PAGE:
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Kompetansemål etter 10. trinn:

  • read factual texts and assess the reliability of the sources

  • use sources in a critical and accountable manner

  • explore and describe ways of living, ways of thinking, communication patterns and diversity in the English-speaking world

  • describe and reflect on the role played by the English language in Norway and the rest of the world


Idéer til oppgaver i engelsk:

  • Write a text where you compare Sudan and another English-speaking country. Compare the political system, geography and/or culture in the two countries.

  • Hold a presentation about Sudan. Talk about the political system, the geography and/or culture.

  • Find out as much as you can about the conflict between South Sudan and Sudan. Present your findings on a poster.

  • Find out as much as possible about the ongoing conflict in Sudan. How do you think it will end?

  • Read the folktale from Sudan below. What is it about? Translate it into Norwegian.

  • Search the web to find out why English is one of the official languages in Sudan. How did it become an official language, and what effects did this have on the Sudanese people?

  • Look at this list of proverbs:

  • What do they mean? Do any of these exist in Norwegian? In which ways are they similar, and in which ways are they different?

  • Read the folktale from Sudan below. Sum up the folktale in one parapraph. Look at the list of proverbs above. Which of these could fit to the folktale? Write a text to someone who is two years younger than you explaining what the proverb means, and why it fits the folktale.

  • Write a folktale/story/cartoon, using one of the Sudanese proverbs as your title.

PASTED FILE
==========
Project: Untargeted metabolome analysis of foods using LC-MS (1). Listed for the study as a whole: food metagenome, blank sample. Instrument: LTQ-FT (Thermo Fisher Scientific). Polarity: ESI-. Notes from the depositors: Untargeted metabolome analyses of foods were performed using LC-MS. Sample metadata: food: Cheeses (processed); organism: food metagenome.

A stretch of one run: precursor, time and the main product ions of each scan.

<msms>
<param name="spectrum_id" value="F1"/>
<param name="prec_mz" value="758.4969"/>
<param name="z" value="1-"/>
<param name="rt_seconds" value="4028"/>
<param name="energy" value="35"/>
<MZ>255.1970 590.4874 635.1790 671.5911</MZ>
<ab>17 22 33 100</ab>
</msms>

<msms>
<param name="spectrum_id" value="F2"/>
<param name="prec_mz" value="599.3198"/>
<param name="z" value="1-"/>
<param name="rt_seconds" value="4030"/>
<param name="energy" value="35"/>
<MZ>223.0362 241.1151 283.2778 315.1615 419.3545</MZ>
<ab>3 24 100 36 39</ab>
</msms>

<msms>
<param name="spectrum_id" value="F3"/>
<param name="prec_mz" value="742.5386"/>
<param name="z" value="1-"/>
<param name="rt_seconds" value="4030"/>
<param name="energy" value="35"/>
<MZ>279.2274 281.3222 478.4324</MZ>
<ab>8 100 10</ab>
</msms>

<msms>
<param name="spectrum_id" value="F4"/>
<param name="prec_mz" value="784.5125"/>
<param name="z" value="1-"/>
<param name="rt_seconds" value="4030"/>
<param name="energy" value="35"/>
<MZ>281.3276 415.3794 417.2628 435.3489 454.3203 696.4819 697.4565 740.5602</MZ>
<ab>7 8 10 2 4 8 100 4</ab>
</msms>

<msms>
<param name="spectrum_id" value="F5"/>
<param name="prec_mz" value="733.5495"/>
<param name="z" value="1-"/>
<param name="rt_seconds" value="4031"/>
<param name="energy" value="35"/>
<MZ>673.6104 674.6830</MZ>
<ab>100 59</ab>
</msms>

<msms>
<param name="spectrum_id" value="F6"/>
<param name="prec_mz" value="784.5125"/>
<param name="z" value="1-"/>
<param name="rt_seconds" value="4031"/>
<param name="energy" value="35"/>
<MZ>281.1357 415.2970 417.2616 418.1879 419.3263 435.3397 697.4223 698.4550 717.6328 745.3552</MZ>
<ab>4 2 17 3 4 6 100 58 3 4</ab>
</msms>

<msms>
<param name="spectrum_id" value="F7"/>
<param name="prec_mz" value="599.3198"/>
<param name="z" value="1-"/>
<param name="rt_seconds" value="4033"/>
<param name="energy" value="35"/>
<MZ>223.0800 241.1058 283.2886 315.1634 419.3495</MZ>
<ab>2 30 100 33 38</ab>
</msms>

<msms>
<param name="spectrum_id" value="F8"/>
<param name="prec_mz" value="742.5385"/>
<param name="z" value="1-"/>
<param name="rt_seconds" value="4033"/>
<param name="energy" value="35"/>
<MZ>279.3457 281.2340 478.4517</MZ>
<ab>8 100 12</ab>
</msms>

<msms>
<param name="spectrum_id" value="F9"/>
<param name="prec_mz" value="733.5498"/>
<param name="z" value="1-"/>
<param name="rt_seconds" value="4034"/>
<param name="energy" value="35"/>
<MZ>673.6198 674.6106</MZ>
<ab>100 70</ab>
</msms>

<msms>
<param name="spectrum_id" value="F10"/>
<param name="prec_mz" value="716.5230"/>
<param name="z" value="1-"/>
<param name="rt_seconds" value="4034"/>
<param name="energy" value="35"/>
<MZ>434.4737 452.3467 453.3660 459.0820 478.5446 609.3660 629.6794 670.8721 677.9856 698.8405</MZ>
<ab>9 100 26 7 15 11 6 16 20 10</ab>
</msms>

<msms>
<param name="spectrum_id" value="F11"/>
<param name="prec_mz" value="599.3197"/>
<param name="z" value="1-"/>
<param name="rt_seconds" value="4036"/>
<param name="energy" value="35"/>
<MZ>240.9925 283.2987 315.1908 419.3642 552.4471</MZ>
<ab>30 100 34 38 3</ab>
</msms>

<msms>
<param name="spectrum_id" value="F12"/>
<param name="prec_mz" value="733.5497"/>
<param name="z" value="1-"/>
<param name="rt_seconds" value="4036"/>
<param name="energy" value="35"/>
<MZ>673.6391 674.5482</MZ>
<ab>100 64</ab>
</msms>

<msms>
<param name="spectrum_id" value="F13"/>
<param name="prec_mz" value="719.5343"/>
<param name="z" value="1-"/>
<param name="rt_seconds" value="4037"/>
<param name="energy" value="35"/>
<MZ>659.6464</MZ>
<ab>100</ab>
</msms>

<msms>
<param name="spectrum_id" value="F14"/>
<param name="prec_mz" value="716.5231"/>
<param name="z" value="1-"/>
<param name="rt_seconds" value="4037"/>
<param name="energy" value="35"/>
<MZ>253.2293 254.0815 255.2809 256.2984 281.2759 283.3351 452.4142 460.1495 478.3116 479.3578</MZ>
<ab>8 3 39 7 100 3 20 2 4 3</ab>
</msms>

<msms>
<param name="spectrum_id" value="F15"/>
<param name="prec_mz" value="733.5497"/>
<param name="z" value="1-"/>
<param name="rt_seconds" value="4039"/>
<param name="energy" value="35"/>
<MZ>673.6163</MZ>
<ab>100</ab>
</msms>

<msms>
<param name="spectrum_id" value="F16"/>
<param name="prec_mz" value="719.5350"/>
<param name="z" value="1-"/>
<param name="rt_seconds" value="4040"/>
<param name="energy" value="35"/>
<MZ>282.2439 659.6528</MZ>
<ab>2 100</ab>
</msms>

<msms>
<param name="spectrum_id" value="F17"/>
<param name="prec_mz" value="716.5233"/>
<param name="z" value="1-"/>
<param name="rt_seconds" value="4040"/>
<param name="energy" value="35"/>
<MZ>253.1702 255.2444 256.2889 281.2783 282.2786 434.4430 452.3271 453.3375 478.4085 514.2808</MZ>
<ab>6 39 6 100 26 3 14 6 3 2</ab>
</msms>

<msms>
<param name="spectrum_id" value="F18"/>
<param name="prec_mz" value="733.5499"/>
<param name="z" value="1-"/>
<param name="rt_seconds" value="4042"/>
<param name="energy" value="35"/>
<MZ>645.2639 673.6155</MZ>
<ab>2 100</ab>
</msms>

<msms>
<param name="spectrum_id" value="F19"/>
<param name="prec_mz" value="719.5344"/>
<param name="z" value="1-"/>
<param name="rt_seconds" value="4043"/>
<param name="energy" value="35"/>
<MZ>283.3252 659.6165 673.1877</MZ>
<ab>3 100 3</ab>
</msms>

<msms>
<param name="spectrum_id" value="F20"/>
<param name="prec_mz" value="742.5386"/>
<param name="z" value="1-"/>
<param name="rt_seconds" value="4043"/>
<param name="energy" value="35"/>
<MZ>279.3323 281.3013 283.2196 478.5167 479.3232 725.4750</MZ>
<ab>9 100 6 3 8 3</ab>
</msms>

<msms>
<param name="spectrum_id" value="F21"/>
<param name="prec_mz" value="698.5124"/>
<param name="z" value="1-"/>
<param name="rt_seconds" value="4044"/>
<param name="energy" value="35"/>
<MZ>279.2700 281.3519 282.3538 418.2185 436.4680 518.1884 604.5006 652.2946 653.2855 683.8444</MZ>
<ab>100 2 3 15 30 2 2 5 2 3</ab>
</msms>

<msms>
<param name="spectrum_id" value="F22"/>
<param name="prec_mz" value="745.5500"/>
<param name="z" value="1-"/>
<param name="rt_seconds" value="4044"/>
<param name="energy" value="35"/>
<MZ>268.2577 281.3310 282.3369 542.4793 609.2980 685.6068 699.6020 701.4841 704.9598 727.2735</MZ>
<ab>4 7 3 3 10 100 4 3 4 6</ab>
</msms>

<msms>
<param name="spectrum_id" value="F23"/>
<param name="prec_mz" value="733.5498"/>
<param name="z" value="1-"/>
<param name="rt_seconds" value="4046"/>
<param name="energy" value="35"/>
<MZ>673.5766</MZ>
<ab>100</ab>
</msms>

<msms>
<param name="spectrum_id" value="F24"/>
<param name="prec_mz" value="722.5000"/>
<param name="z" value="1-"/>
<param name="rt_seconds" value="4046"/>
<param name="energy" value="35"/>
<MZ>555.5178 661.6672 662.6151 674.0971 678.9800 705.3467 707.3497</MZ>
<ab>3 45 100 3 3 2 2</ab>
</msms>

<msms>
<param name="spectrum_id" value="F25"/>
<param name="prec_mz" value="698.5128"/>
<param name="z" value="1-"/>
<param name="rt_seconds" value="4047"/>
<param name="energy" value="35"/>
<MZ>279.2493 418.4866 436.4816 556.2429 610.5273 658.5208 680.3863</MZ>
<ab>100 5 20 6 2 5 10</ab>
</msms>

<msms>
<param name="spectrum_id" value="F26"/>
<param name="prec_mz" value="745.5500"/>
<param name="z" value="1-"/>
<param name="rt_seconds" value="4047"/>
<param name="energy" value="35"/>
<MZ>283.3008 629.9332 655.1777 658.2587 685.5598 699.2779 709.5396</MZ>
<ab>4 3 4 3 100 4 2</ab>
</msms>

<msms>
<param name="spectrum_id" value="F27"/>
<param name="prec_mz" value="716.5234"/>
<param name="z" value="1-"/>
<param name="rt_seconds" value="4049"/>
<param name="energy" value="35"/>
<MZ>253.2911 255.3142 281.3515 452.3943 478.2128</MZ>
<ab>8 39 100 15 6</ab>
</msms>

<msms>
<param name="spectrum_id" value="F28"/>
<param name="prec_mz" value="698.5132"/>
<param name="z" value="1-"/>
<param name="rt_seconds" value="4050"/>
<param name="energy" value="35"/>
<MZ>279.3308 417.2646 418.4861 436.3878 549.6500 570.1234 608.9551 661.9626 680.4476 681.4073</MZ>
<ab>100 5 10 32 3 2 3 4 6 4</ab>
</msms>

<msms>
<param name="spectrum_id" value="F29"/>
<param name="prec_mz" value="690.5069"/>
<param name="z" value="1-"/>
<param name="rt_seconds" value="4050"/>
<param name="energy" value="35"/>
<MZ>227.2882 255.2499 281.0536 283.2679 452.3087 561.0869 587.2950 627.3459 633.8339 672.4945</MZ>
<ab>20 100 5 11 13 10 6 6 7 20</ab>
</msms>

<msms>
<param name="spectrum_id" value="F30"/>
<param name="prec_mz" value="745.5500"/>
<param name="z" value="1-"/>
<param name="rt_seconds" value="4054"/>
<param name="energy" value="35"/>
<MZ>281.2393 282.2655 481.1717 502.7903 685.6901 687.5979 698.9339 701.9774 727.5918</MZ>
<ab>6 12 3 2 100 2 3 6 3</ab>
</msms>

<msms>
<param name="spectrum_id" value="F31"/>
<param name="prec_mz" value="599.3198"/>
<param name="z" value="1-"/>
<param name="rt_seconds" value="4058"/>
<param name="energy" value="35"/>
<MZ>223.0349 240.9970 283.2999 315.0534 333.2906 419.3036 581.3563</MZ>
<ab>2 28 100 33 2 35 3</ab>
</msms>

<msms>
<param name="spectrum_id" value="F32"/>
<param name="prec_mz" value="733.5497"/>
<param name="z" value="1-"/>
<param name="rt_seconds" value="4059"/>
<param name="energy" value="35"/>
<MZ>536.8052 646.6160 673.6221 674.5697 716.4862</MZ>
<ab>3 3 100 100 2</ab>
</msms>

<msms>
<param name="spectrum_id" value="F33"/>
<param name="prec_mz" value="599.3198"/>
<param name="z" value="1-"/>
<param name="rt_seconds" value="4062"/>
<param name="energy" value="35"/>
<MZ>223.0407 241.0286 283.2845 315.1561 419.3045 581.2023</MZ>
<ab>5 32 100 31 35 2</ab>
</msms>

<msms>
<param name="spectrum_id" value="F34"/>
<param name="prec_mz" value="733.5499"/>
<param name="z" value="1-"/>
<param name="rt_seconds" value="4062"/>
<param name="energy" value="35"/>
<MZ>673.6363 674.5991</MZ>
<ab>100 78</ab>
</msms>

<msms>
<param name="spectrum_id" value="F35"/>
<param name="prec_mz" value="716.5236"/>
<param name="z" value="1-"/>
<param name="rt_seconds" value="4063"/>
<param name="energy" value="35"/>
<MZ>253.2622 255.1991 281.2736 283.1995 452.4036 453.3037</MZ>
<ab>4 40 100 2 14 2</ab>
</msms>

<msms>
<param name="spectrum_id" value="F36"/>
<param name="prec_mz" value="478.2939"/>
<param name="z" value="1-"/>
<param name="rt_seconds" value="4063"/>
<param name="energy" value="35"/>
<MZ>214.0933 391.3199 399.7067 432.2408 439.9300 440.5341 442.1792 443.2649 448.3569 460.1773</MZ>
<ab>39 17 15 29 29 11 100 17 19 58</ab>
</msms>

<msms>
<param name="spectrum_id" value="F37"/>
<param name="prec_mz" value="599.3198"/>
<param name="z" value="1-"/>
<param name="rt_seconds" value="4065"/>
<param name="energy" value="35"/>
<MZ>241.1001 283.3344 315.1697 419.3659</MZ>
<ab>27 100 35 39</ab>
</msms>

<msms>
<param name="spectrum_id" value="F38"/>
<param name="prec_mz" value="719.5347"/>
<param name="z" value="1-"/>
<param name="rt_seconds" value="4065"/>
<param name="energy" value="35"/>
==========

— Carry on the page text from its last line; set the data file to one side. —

Sudanese folktale: The Wise Man of the Village

By Muna Zaki:


In a village by the River Nile, there lived a wise old man, whose days of toil and labour were over. Every morning the old man’s chair was placed under the shade of some date palms overlooking the village. Here he would spend his days watching the flowing river and listening to the creaking of the saagiya waterwheels.
Over the years his reputation for wisdom had spread up and down the river so that many people came to seek his advice whenever they had a troubling problem or were in desperate need of help. Around his riverine gardens, he had buried various amounts of money. If anyone wanted to borrow some money from him, the old would lend each according to their need by directing him to a particular spot where some coins buried. The old man only asked that the person should pay back the money when they felt able by placing it in the very same spot from which it had been taken.
Amongst the people of the country was a merchant who did not value the favours of others. One day he came to the old man and asked for ten dinars to help with the purchase of some goods. Because of the loan, the merchant’s business prospered. He knew that he should have returned the money but he could not bring himself to part with it. Finally, he said to himself, “I won’t pay the old man back. My profits are large and I will never have to go begging to him for help again. In any case that old fool has probably forgotten all about the loan by now.”
Days, years passed by, and the merchant’s fruitful business withered and died. Soon he had used up all his money and was desperate. He said to himself, “I’ll go to the old man. I’m sure that he won’t recognize me after all these years.”
He found the old man sitting as before in his gardens near the river. As the merchant approached, the old man welcomed him and asked, “What can I do for you my son?”
“You are well-known up and down the river for your wisdom and generosity. I have come to ask you for some money as I’m facing some hard times,” explained the merchant.
“There should be ten dinars hidden there,” replied the old man pointing to the very spot from which the merchant had taken the money all those years before.
Eagerly the merchant began to dig down into the earth. He thought of what he would do with the ten dinars. Down and down he dug but there was no money to be found. At last he gave up and returned to the old man. “They told me you were wise but that spot does not even have a millieme let alone ten dinars…” the merchant began to complain bitterly.
While the merchant was still in mid-flow, the old man held up his hand and simply replied, “If you had paid it my son, you will have found it.”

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